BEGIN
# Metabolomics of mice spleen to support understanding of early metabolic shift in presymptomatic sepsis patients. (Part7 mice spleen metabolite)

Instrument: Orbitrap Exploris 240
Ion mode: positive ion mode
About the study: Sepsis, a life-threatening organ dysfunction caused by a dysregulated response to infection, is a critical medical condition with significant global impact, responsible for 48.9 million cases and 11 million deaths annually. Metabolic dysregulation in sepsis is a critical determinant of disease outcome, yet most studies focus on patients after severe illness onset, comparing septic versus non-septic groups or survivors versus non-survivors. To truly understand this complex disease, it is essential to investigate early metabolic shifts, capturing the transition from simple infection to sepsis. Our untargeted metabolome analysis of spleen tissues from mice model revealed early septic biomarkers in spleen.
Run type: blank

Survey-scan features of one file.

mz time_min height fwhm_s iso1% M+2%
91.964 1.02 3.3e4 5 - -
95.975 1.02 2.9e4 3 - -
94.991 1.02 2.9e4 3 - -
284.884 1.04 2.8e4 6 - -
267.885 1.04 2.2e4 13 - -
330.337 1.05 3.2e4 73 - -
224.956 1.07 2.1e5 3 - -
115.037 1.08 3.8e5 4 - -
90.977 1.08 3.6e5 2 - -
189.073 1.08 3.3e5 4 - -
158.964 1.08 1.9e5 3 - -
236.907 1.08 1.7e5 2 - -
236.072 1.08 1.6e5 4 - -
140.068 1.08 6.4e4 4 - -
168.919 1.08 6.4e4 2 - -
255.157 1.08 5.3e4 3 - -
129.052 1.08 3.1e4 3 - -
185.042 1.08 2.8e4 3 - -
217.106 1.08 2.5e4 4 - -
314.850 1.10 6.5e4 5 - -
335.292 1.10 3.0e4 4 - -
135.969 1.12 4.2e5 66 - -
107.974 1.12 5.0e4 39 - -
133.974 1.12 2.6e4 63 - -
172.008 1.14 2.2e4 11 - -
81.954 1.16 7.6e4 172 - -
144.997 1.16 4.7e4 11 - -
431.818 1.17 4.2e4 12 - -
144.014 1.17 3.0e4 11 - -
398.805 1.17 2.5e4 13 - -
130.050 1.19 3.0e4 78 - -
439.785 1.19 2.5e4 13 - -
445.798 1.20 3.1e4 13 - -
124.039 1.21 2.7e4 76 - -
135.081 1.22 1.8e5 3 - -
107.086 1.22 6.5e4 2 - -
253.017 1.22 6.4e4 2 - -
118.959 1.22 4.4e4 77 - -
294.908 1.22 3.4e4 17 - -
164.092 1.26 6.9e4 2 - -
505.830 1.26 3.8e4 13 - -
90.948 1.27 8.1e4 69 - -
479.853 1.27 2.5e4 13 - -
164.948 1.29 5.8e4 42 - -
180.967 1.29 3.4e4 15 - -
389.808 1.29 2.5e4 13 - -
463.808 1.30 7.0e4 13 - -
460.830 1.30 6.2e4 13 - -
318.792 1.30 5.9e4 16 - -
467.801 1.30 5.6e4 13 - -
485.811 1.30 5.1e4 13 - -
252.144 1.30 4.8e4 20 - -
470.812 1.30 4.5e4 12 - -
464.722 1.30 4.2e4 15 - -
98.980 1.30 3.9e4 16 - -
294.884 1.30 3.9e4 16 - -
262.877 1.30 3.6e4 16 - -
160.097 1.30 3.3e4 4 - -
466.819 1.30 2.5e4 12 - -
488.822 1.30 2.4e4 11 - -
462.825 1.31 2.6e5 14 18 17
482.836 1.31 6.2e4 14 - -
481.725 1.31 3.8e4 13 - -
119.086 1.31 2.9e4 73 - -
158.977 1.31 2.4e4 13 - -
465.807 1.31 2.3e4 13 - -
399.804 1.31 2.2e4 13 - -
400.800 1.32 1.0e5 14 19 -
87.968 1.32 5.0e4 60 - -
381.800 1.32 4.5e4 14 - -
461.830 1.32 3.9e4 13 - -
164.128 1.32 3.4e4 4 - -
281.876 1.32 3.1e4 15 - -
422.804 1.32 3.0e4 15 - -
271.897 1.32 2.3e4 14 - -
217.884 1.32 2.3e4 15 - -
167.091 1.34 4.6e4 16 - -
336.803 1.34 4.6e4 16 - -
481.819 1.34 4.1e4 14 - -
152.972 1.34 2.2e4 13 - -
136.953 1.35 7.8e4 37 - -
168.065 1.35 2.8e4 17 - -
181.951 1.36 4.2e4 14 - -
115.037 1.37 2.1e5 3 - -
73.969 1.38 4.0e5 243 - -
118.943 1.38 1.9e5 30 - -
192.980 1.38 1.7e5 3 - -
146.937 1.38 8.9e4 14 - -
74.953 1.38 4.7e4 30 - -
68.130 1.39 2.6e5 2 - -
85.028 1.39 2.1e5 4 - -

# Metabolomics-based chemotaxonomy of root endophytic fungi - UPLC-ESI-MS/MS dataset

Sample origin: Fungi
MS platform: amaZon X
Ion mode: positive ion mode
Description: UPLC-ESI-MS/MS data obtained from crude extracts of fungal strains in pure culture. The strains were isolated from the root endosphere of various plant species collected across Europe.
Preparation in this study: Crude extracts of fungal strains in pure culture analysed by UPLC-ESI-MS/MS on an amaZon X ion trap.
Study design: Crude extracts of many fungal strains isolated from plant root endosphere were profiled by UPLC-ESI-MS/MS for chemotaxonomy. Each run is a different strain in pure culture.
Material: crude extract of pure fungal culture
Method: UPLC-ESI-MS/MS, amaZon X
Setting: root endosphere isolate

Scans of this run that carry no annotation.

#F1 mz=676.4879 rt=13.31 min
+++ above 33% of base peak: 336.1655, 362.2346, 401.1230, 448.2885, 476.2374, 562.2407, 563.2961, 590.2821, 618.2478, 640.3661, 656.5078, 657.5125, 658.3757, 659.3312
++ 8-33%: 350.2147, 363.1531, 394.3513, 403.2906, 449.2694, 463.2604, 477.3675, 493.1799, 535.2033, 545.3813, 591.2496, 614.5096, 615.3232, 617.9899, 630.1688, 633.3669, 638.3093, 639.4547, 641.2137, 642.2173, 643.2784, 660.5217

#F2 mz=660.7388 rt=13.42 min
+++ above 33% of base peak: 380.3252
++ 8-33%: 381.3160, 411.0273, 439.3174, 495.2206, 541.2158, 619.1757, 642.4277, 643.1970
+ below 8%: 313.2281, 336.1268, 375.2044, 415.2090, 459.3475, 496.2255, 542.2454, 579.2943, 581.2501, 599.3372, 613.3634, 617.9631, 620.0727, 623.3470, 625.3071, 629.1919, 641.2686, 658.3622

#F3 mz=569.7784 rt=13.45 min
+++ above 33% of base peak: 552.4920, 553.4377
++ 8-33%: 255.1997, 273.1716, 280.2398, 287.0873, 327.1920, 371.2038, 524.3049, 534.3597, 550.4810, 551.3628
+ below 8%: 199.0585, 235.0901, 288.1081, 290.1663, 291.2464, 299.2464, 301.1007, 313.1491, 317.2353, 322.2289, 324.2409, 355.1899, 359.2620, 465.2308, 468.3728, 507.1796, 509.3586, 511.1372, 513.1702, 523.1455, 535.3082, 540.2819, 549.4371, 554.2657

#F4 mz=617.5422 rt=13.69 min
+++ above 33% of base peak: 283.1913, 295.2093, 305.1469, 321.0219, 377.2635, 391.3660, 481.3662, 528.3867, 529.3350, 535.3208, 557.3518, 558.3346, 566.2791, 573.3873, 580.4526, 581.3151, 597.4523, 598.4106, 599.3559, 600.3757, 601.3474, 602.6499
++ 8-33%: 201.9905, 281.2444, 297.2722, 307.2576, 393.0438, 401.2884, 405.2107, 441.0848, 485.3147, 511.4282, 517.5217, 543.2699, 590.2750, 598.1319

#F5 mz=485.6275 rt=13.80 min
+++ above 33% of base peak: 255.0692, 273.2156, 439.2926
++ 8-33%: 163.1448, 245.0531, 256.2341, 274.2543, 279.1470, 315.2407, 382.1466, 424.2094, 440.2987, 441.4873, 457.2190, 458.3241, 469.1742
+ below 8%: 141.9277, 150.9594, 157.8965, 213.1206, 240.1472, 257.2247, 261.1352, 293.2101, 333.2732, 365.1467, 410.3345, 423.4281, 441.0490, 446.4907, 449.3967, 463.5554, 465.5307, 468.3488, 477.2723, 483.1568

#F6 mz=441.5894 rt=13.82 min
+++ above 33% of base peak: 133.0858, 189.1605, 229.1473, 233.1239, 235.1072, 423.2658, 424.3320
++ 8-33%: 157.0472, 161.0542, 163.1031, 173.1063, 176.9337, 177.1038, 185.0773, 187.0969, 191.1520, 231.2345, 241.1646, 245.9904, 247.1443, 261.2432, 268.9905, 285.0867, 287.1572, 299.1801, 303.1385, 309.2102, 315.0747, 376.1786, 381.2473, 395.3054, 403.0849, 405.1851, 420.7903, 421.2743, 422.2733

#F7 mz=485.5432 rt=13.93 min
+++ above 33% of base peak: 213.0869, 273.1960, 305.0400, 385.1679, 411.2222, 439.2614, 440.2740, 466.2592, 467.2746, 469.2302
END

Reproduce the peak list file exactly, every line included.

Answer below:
# Metabolomics of mice spleen to support understanding of early metabolic shift in presymptomatic sepsis patients. (Part7 mice spleen metabolite)

Instrument: Orbitrap Exploris 240
Ion mode: positive ion mode
About the study: Sepsis, a life-threatening organ dysfunction caused by a dysregulated response to infection, is a critical medical condition with significant global impact, responsible for 48.9 million cases and 11 million deaths annually. Metabolic dysregulation in sepsis is a critical determinant of disease outcome, yet most studies focus on patients after severe illness onset, comparing septic versus non-septic groups or survivors versus non-survivors. To truly understand this complex disease, it is essential to investigate early metabolic shifts, capturing the transition from simple infection to sepsis. Our untargeted metabolome analysis of spleen tissues from mice model revealed early septic biomarkers in spleen.
Run type: blank

Survey-scan features of one file.

mz time_min height fwhm_s iso1% M+2%
91.964 1.02 3.3e4 5 - -
95.975 1.02 2.9e4 3 - -
94.991 1.02 2.9e4 3 - -
284.884 1.04 2.8e4 6 - -
267.885 1.04 2.2e4 13 - -
330.337 1.05 3.2e4 73 - -
224.956 1.07 2.1e5 3 - -
115.037 1.08 3.8e5 4 - -
90.977 1.08 3.6e5 2 - -
189.073 1.08 3.3e5 4 - -
158.964 1.08 1.9e5 3 - -
236.907 1.08 1.7e5 2 - -
236.072 1.08 1.6e5 4 - -
140.068 1.08 6.4e4 4 - -
168.919 1.08 6.4e4 2 - -
255.157 1.08 5.3e4 3 - -
129.052 1.08 3.1e4 3 - -
185.042 1.08 2.8e4 3 - -
217.106 1.08 2.5e4 4 - -
314.850 1.10 6.5e4 5 - -
335.292 1.10 3.0e4 4 - -
135.969 1.12 4.2e5 66 - -
107.974 1.12 5.0e4 39 - -
133.974 1.12 2.6e4 63 - -
172.008 1.14 2.2e4 11 - -
81.954 1.16 7.6e4 172 - -
144.997 1.16 4.7e4 11 - -
431.818 1.17 4.2e4 12 - -
144.014 1.17 3.0e4 11 - -
398.805 1.17 2.5e4 13 - -
130.050 1.19 3.0e4 78 - -
439.785 1.19 2.5e4 13 - -
445.798 1.20 3.1e4 13 - -
124.039 1.21 2.7e4 76 - -
135.081 1.22 1.8e5 3 - -
107.086 1.22 6.5e4 2 - -
253.017 1.22 6.4e4 2 - -
118.959 1.22 4.4e4 77 - -
294.908 1.22 3.4e4 17 - -
164.092 1.26 6.9e4 2 - -
505.830 1.26 3.8e4 13 - -
90.948 1.27 8.1e4 69 - -
479.853 1.27 2.5e4 13 - -
164.948 1.29 5.8e4 42 - -
180.967 1.29 3.4e4 15 - -
389.808 1.29 2.5e4 13 - -
463.808 1.30 7.0e4 13 - -
460.830 1.30 6.2e4 13 - -
318.792 1.30 5.9e4 16 - -
467.801 1.30 5.6e4 13 - -
485.811 1.30 5.1e4 13 - -
252.144 1.30 4.8e4 20 - -
470.812 1.30 4.5e4 12 - -
464.722 1.30 4.2e4 15 - -
98.980 1.30 3.9e4 16 - -
294.884 1.30 3.9e4 16 - -
262.877 1.30 3.6e4 16 - -
160.097 1.30 3.3e4 4 - -
466.819 1.30 2.5e4 12 - -
488.822 1.30 2.4e4 11 - -
462.825 1.31 2.6e5 14 18 17
482.836 1.31 6.2e4 14 - -
481.725 1.31 3.8e4 13 - -
119.086 1.31 2.9e4 73 - -
158.977 1.31 2.4e4 13 - -
465.807 1.31 2.3e4 13 - -
399.804 1.31 2.2e4 13 - -
400.800 1.32 1.0e5 14 19 -
87.968 1.32 5.0e4 60 - -
381.800 1.32 4.5e4 14 - -
461.830 1.32 3.9e4 13 - -
164.128 1.32 3.4e4 4 - -
281.876 1.32 3.1e4 15 - -
422.804 1.32 3.0e4 15 - -
271.897 1.32 2.3e4 14 - -
217.884 1.32 2.3e4 15 - -
167.091 1.34 4.6e4 16 - -
336.803 1.34 4.6e4 16 - -
481.819 1.34 4.1e4 14 - -
152.972 1.34 2.2e4 13 - -
136.953 1.35 7.8e4 37 - -
168.065 1.35 2.8e4 17 - -
181.951 1.36 4.2e4 14 - -
115.037 1.37 2.1e5 3 - -
73.969 1.38 4.0e5 243 - -
118.943 1.38 1.9e5 30 - -
192.980 1.38 1.7e5 3 - -
146.937 1.38 8.9e4 14 - -
74.953 1.38 4.7e4 30 - -
68.130 1.39 2.6e5 2 - -
85.028 1.39 2.1e5 4 - -

# Metabolomics-based chemotaxonomy of root endophytic fungi - UPLC-ESI-MS/MS dataset

Sample origin: Fungi
MS platform: amaZon X
Ion mode: positive ion mode
Description: UPLC-ESI-MS/MS data obtained from crude extracts of fungal strains in pure culture. The strains were isolated from the root endosphere of various plant species collected across Europe.
Preparation in this study: Crude extracts of fungal strains in pure culture analysed by UPLC-ESI-MS/MS on an amaZon X ion trap.
Study design: Crude extracts of many fungal strains isolated from plant root endosphere were profiled by UPLC-ESI-MS/MS for chemotaxonomy. Each run is a different strain in pure culture.
Material: crude extract of pure fungal culture
Method: UPLC-ESI-MS/MS, amaZon X
Setting: root endosphere isolate

Scans of this run that carry no annotation.

#F1 mz=676.4879 rt=13.31 min
+++ above 33% of base peak: 336.1655, 362.2346, 401.1230, 448.2885, 476.2374, 562.2407, 563.2961, 590.2821, 618.2478, 640.3661, 656.5078, 657.5125, 658.3757, 659.3312
++ 8-33%: 350.2147, 363.1531, 394.3513, 403.2906, 449.2694, 463.2604, 477.3675, 493.1799, 535.2033, 545.3813, 591.2496, 614.5096, 615.3232, 617.9899, 630.1688, 633.3669, 638.3093, 639.4547, 641.2137, 642.2173, 643.2784, 660.5217

#F2 mz=660.7388 rt=13.42 min
+++ above 33% of base peak: 380.3252
++ 8-33%: 381.3160, 411.0273, 439.3174, 495.2206, 541.2158, 619.1757, 642.4277, 643.1970
+ below 8%: 313.2281, 336.1268, 375.2044, 415.2090, 459.3475, 496.2255, 542.2454, 579.2943, 581.2501, 599.3372, 613.3634, 617.9631, 620.0727, 623.3470, 625.3071, 629.1919, 641.2686, 658.3622

#F3 mz=569.7784 rt=13.45 min
+++ above 33% of base peak: 552.4920, 553.4377
++ 8-33%: 255.1997, 273.1716, 280.2398, 287.0873, 327.1920, 371.2038, 524.3049, 534.3597, 550.4810, 551.3628
+ below 8%: 199.0585, 235.0901, 288.1081, 290.1663, 291.2464, 299.2464, 301.1007, 313.1491, 317.2353, 322.2289, 324.2409, 355.1899, 359.2620, 465.2308, 468.3728, 507.1796, 509.3586, 511.1372, 513.1702, 523.1455, 535.3082, 540.2819, 549.4371, 554.2657

#F4 mz=617.5422 rt=13.69 min
+++ above 33% of base peak: 283.1913, 295.2093, 305.1469, 321.0219, 377.2635, 391.3660, 481.3662, 528.3867, 529.3350, 535.3208, 557.3518, 558.3346, 566.2791, 573.3873, 580.4526, 581.3151, 597.4523, 598.4106, 599.3559, 600.3757, 601.3474, 602.6499
++ 8-33%: 201.9905, 281.2444, 297.2722, 307.2576, 393.0438, 401.2884, 405.2107, 441.0848, 485.3147, 511.4282, 517.5217, 543.2699, 590.2750, 598.1319

#F5 mz=485.6275 rt=13.80 min
+++ above 33% of base peak: 255.0692, 273.2156, 439.2926
++ 8-33%: 163.1448, 245.0531, 256.2341, 274.2543, 279.1470, 315.2407, 382.1466, 424.2094, 440.2987, 441.4873, 457.2190, 458.3241, 469.1742
+ below 8%: 141.9277, 150.9594, 157.8965, 213.1206, 240.1472, 257.2247, 261.1352, 293.2101, 333.2732, 365.1467, 410.3345, 423.4281, 441.0490, 446.4907, 449.3967, 463.5554, 465.5307, 468.3488, 477.2723, 483.1568

#F6 mz=441.5894 rt=13.82 min
+++ above 33% of base peak: 133.0858, 189.1605, 229.1473, 233.1239, 235.1072, 423.2658, 424.3320
++ 8-33%: 157.0472, 161.0542, 163.1031, 173.1063, 176.9337, 177.1038, 185.0773, 187.0969, 191.1520, 231.2345, 241.1646, 245.9904, 247.1443, 261.2432, 268.9905, 285.0867, 287.1572, 299.1801, 303.1385, 309.2102, 315.0747, 376.1786, 381.2473, 395.3054, 403.0849, 405.1851, 420.7903, 421.2743, 422.2733

#F7 mz=485.5432 rt=13.93 min
+++ above 33% of base peak: 213.0869, 273.1960, 305.0400, 385.1679, 411.2222, 439.2614, 440.2740, 466.2592, 467.2746, 469.2302